First published OTD in 1906, Upton Sinclair’s ‘The Jungle’. Sinclair wrote the novel to portray the harsh conditions & exploited lives of immigrants in the United States in Chicago & similar industrialized cities. Perhaps his main goal in exposing the meat industry & working conditions was to advance socialism in the United States; however, most readers were more concerned with his exposure of health violations & unsanitary practices in the American meatpacking industry during the early 20th century, greatly contributing to a public outcry which led to reforms including the Meat Inspection Act. Sinclair famously said of the public reaction, “I aimed at the public’s heart, and by accident I hit it in the stomach.”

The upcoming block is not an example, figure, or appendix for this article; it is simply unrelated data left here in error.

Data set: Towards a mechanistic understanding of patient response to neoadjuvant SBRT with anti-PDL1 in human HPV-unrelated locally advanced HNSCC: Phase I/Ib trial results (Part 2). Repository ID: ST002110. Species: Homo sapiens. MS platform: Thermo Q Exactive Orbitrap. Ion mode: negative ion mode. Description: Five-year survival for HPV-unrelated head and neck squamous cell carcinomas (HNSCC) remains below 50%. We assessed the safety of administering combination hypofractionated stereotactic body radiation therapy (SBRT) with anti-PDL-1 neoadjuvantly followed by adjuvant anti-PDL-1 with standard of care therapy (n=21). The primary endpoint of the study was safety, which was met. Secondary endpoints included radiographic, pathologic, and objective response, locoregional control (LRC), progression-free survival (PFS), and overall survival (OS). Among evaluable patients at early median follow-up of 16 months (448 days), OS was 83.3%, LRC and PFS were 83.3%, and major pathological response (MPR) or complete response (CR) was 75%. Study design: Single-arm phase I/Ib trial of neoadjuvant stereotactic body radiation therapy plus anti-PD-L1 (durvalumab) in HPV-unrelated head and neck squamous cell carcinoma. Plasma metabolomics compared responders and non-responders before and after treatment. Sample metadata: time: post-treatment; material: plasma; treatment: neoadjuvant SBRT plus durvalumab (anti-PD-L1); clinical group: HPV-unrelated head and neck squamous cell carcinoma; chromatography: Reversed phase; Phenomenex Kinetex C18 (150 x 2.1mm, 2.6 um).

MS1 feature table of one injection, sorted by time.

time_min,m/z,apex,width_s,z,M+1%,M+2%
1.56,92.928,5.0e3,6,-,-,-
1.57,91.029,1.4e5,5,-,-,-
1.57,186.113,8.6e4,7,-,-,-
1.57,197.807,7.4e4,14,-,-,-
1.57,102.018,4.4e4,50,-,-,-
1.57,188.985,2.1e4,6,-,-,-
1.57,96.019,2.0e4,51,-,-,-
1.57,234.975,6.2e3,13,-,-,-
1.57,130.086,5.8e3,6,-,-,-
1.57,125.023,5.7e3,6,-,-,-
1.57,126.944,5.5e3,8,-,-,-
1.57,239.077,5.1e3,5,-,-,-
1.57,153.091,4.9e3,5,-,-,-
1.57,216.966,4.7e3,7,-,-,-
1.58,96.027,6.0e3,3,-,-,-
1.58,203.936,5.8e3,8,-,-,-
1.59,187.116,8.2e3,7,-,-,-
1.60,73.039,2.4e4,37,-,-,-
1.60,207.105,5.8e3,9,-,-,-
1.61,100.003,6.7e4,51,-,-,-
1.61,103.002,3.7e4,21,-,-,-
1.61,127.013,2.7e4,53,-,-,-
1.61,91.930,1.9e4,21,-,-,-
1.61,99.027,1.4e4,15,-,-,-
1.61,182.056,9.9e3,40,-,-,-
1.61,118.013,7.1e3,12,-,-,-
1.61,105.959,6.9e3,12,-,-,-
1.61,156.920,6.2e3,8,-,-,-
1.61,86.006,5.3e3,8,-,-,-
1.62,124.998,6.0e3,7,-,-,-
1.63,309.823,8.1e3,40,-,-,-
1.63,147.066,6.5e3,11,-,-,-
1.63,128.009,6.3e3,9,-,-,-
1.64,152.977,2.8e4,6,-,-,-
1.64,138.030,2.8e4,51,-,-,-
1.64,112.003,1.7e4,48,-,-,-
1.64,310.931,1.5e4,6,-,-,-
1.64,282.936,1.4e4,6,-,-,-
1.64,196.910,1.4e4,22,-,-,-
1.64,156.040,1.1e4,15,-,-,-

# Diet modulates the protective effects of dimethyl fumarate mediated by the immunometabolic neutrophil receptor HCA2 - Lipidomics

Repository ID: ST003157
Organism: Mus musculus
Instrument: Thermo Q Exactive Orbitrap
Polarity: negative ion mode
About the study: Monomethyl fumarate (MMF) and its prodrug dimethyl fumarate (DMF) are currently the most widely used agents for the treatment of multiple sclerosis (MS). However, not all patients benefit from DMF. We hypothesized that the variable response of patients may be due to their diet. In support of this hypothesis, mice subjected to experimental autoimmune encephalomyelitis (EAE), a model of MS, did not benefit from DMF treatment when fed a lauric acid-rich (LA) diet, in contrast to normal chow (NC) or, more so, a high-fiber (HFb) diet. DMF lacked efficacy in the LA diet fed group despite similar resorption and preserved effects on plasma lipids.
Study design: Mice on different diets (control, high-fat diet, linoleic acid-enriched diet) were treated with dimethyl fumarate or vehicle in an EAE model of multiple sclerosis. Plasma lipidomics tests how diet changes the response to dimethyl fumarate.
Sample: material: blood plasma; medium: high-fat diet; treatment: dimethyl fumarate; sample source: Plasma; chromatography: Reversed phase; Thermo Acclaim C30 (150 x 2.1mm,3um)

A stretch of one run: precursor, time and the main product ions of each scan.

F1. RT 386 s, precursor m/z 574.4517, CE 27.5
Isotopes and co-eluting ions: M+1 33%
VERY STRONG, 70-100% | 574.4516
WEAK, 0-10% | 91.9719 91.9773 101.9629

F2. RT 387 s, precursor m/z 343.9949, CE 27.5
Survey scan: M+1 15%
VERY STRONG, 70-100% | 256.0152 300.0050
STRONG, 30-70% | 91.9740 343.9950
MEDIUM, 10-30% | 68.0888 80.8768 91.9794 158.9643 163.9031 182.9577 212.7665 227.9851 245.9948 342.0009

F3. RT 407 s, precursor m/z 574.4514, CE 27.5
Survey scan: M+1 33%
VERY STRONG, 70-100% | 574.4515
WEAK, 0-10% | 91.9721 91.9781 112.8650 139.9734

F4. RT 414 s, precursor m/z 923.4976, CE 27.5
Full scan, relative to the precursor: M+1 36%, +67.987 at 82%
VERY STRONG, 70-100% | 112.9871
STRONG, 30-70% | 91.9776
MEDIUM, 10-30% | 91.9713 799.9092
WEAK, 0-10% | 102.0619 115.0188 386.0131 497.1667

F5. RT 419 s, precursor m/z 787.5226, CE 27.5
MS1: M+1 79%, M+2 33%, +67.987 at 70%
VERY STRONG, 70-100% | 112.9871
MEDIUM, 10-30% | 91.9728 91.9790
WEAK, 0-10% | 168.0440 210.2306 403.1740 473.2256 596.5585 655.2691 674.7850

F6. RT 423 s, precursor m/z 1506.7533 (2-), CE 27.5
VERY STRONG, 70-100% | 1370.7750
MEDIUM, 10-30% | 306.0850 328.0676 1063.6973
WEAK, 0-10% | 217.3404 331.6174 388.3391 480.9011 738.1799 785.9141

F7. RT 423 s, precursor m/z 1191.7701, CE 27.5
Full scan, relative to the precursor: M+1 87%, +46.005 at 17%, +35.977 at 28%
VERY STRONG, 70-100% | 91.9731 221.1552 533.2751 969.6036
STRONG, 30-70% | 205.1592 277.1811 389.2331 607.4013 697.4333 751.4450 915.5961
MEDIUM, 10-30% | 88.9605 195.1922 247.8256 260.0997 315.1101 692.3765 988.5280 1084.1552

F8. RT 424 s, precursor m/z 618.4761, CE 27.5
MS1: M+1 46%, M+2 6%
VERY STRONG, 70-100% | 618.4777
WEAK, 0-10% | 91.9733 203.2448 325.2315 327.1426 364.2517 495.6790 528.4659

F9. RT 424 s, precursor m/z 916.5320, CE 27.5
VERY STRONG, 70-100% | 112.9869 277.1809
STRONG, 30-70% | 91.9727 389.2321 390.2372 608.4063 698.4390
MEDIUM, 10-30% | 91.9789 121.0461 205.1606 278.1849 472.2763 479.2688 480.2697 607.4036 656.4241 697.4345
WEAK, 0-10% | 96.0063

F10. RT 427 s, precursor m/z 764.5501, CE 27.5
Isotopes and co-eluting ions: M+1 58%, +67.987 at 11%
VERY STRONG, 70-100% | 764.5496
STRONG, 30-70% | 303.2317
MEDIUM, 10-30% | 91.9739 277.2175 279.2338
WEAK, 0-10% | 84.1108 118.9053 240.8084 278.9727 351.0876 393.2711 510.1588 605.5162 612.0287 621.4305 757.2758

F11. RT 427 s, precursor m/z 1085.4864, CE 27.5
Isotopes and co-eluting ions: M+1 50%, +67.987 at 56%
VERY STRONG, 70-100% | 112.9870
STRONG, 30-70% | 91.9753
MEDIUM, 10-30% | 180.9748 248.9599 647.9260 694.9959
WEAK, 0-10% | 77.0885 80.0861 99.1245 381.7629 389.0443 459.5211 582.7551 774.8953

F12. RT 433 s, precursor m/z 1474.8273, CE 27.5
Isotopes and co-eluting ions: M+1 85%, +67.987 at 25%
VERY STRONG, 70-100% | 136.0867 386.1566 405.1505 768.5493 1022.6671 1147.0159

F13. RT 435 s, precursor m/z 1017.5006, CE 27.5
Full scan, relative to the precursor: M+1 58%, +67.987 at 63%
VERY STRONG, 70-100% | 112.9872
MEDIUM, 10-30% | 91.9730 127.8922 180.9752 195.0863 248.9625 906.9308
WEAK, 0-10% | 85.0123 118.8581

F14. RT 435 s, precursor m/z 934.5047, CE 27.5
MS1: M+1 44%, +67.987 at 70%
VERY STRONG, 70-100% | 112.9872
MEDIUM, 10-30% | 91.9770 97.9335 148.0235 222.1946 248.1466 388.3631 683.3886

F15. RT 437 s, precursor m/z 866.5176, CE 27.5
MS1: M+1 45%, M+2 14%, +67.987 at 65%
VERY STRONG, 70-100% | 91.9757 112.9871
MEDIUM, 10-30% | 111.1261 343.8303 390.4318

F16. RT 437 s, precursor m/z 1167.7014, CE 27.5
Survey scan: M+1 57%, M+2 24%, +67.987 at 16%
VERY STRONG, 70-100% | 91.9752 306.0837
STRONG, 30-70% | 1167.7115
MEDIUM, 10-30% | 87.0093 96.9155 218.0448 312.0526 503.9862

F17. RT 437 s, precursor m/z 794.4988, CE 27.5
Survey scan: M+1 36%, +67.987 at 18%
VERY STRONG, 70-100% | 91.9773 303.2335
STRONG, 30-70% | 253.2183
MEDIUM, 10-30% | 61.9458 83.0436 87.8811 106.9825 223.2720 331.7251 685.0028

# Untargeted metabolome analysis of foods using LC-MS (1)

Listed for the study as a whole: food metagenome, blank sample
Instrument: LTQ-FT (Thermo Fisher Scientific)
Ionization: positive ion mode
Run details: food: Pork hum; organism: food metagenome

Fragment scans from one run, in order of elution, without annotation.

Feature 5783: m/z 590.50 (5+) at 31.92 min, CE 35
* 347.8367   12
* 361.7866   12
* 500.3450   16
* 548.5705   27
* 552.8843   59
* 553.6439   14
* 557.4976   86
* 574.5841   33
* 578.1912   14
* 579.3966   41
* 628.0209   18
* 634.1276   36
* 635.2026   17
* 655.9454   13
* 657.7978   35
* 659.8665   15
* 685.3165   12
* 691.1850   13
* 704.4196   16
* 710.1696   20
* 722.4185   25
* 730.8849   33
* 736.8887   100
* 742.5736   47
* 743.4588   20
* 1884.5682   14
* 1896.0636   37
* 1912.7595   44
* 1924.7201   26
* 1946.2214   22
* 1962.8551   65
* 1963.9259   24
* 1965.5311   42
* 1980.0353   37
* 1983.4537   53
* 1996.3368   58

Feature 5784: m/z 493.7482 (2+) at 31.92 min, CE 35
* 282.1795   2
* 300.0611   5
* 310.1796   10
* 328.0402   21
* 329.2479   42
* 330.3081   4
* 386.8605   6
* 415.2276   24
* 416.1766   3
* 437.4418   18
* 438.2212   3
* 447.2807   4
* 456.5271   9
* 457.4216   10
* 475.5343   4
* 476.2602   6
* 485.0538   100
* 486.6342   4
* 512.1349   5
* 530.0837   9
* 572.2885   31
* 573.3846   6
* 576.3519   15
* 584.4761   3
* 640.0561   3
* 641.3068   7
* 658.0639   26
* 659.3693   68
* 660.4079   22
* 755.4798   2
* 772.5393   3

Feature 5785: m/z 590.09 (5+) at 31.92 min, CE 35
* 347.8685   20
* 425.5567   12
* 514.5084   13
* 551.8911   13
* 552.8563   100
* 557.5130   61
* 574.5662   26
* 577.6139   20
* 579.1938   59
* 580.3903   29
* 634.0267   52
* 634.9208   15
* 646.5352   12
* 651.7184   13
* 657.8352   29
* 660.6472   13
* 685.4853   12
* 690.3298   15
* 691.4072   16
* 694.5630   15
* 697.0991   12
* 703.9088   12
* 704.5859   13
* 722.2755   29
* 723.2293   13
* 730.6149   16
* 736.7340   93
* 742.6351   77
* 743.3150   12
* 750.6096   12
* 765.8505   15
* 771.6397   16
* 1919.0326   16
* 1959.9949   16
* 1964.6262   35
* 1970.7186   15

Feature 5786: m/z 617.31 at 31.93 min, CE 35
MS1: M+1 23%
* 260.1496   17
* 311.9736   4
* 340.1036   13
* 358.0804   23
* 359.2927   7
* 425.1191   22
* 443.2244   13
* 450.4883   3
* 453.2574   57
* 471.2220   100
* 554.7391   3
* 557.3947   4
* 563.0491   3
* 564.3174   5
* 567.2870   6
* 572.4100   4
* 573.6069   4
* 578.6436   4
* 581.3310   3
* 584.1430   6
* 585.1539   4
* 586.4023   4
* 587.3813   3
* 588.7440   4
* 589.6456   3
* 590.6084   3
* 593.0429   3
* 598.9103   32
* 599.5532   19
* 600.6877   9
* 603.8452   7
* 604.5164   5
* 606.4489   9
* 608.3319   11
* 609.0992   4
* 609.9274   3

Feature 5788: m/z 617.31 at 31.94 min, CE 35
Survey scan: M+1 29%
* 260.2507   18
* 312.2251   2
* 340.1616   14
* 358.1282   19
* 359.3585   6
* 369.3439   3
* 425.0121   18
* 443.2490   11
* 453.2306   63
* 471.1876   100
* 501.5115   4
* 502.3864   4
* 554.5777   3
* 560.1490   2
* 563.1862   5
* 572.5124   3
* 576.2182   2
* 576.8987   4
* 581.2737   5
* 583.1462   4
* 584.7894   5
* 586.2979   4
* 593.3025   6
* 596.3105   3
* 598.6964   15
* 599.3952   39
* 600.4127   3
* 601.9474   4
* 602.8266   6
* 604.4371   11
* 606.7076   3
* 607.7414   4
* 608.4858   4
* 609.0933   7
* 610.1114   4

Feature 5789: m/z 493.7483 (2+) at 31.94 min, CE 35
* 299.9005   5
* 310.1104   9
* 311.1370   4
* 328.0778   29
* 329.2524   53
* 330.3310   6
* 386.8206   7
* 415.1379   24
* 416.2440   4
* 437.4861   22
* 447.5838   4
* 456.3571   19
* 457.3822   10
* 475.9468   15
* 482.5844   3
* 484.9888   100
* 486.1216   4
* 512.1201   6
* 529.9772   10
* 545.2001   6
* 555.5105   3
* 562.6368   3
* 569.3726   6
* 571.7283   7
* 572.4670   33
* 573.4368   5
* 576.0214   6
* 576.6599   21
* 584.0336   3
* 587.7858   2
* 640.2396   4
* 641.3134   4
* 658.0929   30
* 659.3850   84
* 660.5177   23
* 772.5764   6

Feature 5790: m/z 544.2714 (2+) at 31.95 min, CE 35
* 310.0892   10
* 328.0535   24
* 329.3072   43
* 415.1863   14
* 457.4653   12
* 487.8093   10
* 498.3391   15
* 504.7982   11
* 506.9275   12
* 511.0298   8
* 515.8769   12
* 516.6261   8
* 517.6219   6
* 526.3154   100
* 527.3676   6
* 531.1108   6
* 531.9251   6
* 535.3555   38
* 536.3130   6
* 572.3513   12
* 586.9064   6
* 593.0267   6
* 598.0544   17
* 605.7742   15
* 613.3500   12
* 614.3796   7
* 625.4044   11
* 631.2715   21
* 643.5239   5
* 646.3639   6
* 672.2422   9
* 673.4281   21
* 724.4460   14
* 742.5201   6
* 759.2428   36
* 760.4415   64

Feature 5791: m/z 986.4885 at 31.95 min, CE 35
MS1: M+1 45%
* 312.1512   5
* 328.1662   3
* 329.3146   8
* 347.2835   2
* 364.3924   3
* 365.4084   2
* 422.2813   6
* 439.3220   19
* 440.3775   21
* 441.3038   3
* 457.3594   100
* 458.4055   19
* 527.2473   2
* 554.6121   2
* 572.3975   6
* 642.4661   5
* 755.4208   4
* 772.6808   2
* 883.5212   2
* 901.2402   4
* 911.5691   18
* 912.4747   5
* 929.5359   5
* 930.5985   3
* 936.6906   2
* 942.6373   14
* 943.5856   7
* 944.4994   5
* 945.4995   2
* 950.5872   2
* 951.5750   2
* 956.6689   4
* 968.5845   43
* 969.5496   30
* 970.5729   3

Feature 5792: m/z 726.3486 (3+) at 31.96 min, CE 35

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The book depicts working class poverty, the lack of social supports, harsh and unpleasant living and working conditions, and a hopelessness among many workers. These elements are contrasted with the deeply rooted corruption of people in power. A review by the writer Jack London called it “the Uncle Tom’s Cabin of wage slavery.”

Sinclair was considered a muckraker, or journalist who exposed corruption in government and business.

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